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From Marseille to Cassis: My favorite time to visit the South of France? The offseason

By Andrea BartzJune 15, 2015

Cassis in late winter
Cassis in late winter Andrea Bartz

When it comes to travel, the off-seasons usually suck — Miami is miserable in August, and Paris in the dead of winter has nothing on Paris in springtime. However, I recently discovered a place that's perfect during the shoulder season: the South of France. 

My love affair with cold-weather France began last January, when I visited a friend in Aix-en-Provence, a chichi city with stunning architecture and the pipe-cleaner fir trees you’ll recognize from the paintings of its most famous local: Paul Cezanne. It rained on and off, but compared to January in my hometown, New York City, 50 degrees felt warm and drinking café au lait in a café overlooking a busy boulevard felt cozy and right. I hadn’t quite picked up on the magic of the South of France’s winter, but I’d get a few more chances.  

The balcony of my Air BnB in Cassis
The balcony of my AirBnB in Cassis, Andrea Bartz

I planned a trip to Cassis, a tiny Mediterranean town in the in the Provence-Alpes-Côte d'Azur region, for the first few days of March after the magazines I was working at folded. I called it a solo writing retreat and couldn’t believe the deals I found when I searched for airfare and lodging. I got a round-trip flight for $600 (albeit with annoyingly long layovers) and booked a one-bedroom Airbnb with ocean views for $50 a night. OK, it was too cold to swim in Cassis’ turquoise waters, but it was sunny with temperatures in the 60s (a revelation on my skin after New York’s god-awful winter) and I loved everything about the tourist-free city. 

Secret Beach in Les Calanques
Secret Beach in Les Calanques Andrea Bartz

In the morning, I hiked or went for a run in Les Calanques, an unmissable national park with stunning limestone cliffs and sheltered sapphire-colored inlets. In the hours I spent walking there, I rarely encountered another human being. I shopped at the twice-weekly farmers market where friendly locals made sales via pointing and hand gestures. (I don’t speak French.) At night, finding seating at restaurants along the port or up in Cassis’s winding sandstone streets was simple and relaxed. I’ve seen photos of Cassis' downtown in the summertime, with hordes of tourists, and I smile — remembering how easy it was to sidle up to a sun-wrinkled fisherman with a cigar tucked into his cap and order fresh fish on the spot.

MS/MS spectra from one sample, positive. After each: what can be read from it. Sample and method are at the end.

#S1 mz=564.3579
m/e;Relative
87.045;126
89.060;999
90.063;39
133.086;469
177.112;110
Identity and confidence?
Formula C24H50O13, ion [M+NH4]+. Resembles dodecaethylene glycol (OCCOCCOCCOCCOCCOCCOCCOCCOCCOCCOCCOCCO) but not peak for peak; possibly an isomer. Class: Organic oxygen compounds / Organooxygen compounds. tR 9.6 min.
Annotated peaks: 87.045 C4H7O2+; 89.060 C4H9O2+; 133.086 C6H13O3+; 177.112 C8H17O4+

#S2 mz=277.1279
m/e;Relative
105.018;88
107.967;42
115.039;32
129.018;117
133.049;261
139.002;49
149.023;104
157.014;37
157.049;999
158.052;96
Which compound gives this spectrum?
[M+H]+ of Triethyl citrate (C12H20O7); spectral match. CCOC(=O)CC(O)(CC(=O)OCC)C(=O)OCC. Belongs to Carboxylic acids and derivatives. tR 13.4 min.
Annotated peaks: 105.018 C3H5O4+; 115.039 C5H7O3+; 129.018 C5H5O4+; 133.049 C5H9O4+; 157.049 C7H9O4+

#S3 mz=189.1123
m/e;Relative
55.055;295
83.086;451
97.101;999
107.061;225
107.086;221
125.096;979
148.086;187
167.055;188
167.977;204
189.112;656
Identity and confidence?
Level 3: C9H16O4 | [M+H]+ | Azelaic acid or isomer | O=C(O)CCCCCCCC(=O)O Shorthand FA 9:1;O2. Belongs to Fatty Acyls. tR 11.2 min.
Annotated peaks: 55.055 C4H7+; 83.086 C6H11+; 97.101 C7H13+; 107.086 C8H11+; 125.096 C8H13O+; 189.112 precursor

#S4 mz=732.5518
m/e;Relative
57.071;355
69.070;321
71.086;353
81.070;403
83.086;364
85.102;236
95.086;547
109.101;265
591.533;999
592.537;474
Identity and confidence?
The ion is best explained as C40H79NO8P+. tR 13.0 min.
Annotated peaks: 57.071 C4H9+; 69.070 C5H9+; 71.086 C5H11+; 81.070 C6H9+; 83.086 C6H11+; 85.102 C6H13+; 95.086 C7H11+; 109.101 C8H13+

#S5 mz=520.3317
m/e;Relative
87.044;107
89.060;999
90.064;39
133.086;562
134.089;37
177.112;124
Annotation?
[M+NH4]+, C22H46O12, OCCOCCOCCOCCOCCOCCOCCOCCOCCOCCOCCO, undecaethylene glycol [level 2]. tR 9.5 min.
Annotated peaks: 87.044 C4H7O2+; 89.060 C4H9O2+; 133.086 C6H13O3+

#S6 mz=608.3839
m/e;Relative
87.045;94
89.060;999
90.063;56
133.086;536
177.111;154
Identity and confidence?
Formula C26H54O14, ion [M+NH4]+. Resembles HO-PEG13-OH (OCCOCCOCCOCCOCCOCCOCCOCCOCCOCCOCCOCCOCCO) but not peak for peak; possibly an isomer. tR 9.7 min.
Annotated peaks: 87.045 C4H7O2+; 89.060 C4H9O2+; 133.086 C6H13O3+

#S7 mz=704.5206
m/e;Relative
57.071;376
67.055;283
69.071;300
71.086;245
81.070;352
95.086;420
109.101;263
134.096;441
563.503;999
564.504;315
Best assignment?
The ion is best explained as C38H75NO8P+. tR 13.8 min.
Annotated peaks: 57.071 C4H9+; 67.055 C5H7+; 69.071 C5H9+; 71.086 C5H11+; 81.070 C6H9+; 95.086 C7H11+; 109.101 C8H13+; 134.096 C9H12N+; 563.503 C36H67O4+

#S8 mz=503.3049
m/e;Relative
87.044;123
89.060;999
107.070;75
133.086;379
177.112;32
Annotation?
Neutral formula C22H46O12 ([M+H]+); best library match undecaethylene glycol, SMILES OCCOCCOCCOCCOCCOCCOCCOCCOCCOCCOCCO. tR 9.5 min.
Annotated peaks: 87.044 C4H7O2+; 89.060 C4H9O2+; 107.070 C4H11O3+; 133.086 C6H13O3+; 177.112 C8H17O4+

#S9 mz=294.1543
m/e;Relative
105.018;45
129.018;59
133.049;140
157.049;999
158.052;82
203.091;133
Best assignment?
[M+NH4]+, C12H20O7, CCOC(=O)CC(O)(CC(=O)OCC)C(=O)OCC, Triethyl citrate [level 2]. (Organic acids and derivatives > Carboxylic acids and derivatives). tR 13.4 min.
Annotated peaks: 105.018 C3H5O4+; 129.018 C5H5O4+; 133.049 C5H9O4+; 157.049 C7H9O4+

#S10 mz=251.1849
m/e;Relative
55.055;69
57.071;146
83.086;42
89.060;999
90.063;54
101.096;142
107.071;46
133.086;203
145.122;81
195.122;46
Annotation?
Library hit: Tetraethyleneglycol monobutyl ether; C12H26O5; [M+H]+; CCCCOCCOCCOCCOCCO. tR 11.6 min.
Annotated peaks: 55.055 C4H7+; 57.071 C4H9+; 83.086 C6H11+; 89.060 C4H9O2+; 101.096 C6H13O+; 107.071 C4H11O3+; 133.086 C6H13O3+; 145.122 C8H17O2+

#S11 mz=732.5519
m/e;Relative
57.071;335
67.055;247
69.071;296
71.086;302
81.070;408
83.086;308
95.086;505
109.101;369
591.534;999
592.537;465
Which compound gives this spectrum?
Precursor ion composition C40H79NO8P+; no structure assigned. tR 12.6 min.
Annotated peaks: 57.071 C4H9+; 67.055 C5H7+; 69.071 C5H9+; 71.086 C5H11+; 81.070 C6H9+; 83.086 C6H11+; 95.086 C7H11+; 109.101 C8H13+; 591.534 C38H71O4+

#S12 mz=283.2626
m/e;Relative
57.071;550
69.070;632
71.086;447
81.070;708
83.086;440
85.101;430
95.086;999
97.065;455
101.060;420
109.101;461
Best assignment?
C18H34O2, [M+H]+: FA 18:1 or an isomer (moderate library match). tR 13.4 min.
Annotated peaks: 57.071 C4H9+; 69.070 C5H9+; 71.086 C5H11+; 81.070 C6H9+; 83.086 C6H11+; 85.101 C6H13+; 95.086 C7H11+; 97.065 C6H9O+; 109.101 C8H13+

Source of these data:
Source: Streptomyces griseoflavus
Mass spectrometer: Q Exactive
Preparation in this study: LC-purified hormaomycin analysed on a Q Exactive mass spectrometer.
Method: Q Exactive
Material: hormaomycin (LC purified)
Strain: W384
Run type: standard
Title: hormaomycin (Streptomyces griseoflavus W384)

Marseille, Photo by Andrea Bartz

In early April, I returned to the South of France, this time to Marseille, France’s second-largest city— a bustling port town with hulking churches, lively squares and ancient forts yoked to crisp, modern buildings. It was still a bit too chilly to wear a dress without tights, but the sun sparkled on the Mediterranean and I soaked it in like a sunflower, sipping rosé al fresco, watching the Marseille-Paris soccer match from a picnic table and even donning a wetsuit to give windsurfing a go. 

Far be it for me to bash the South of France in the summertime, when the sunbathers blanket the beaches of Saint-Tropez and the waters around Port Camargue froth with kite-boarders and windsurfers and sailboats. But if you like the idea of cooler nights, a slower pace, lower prices, and the soaring sensation that the South of France is all yours— you might consider traveling in a shoulder or off-season.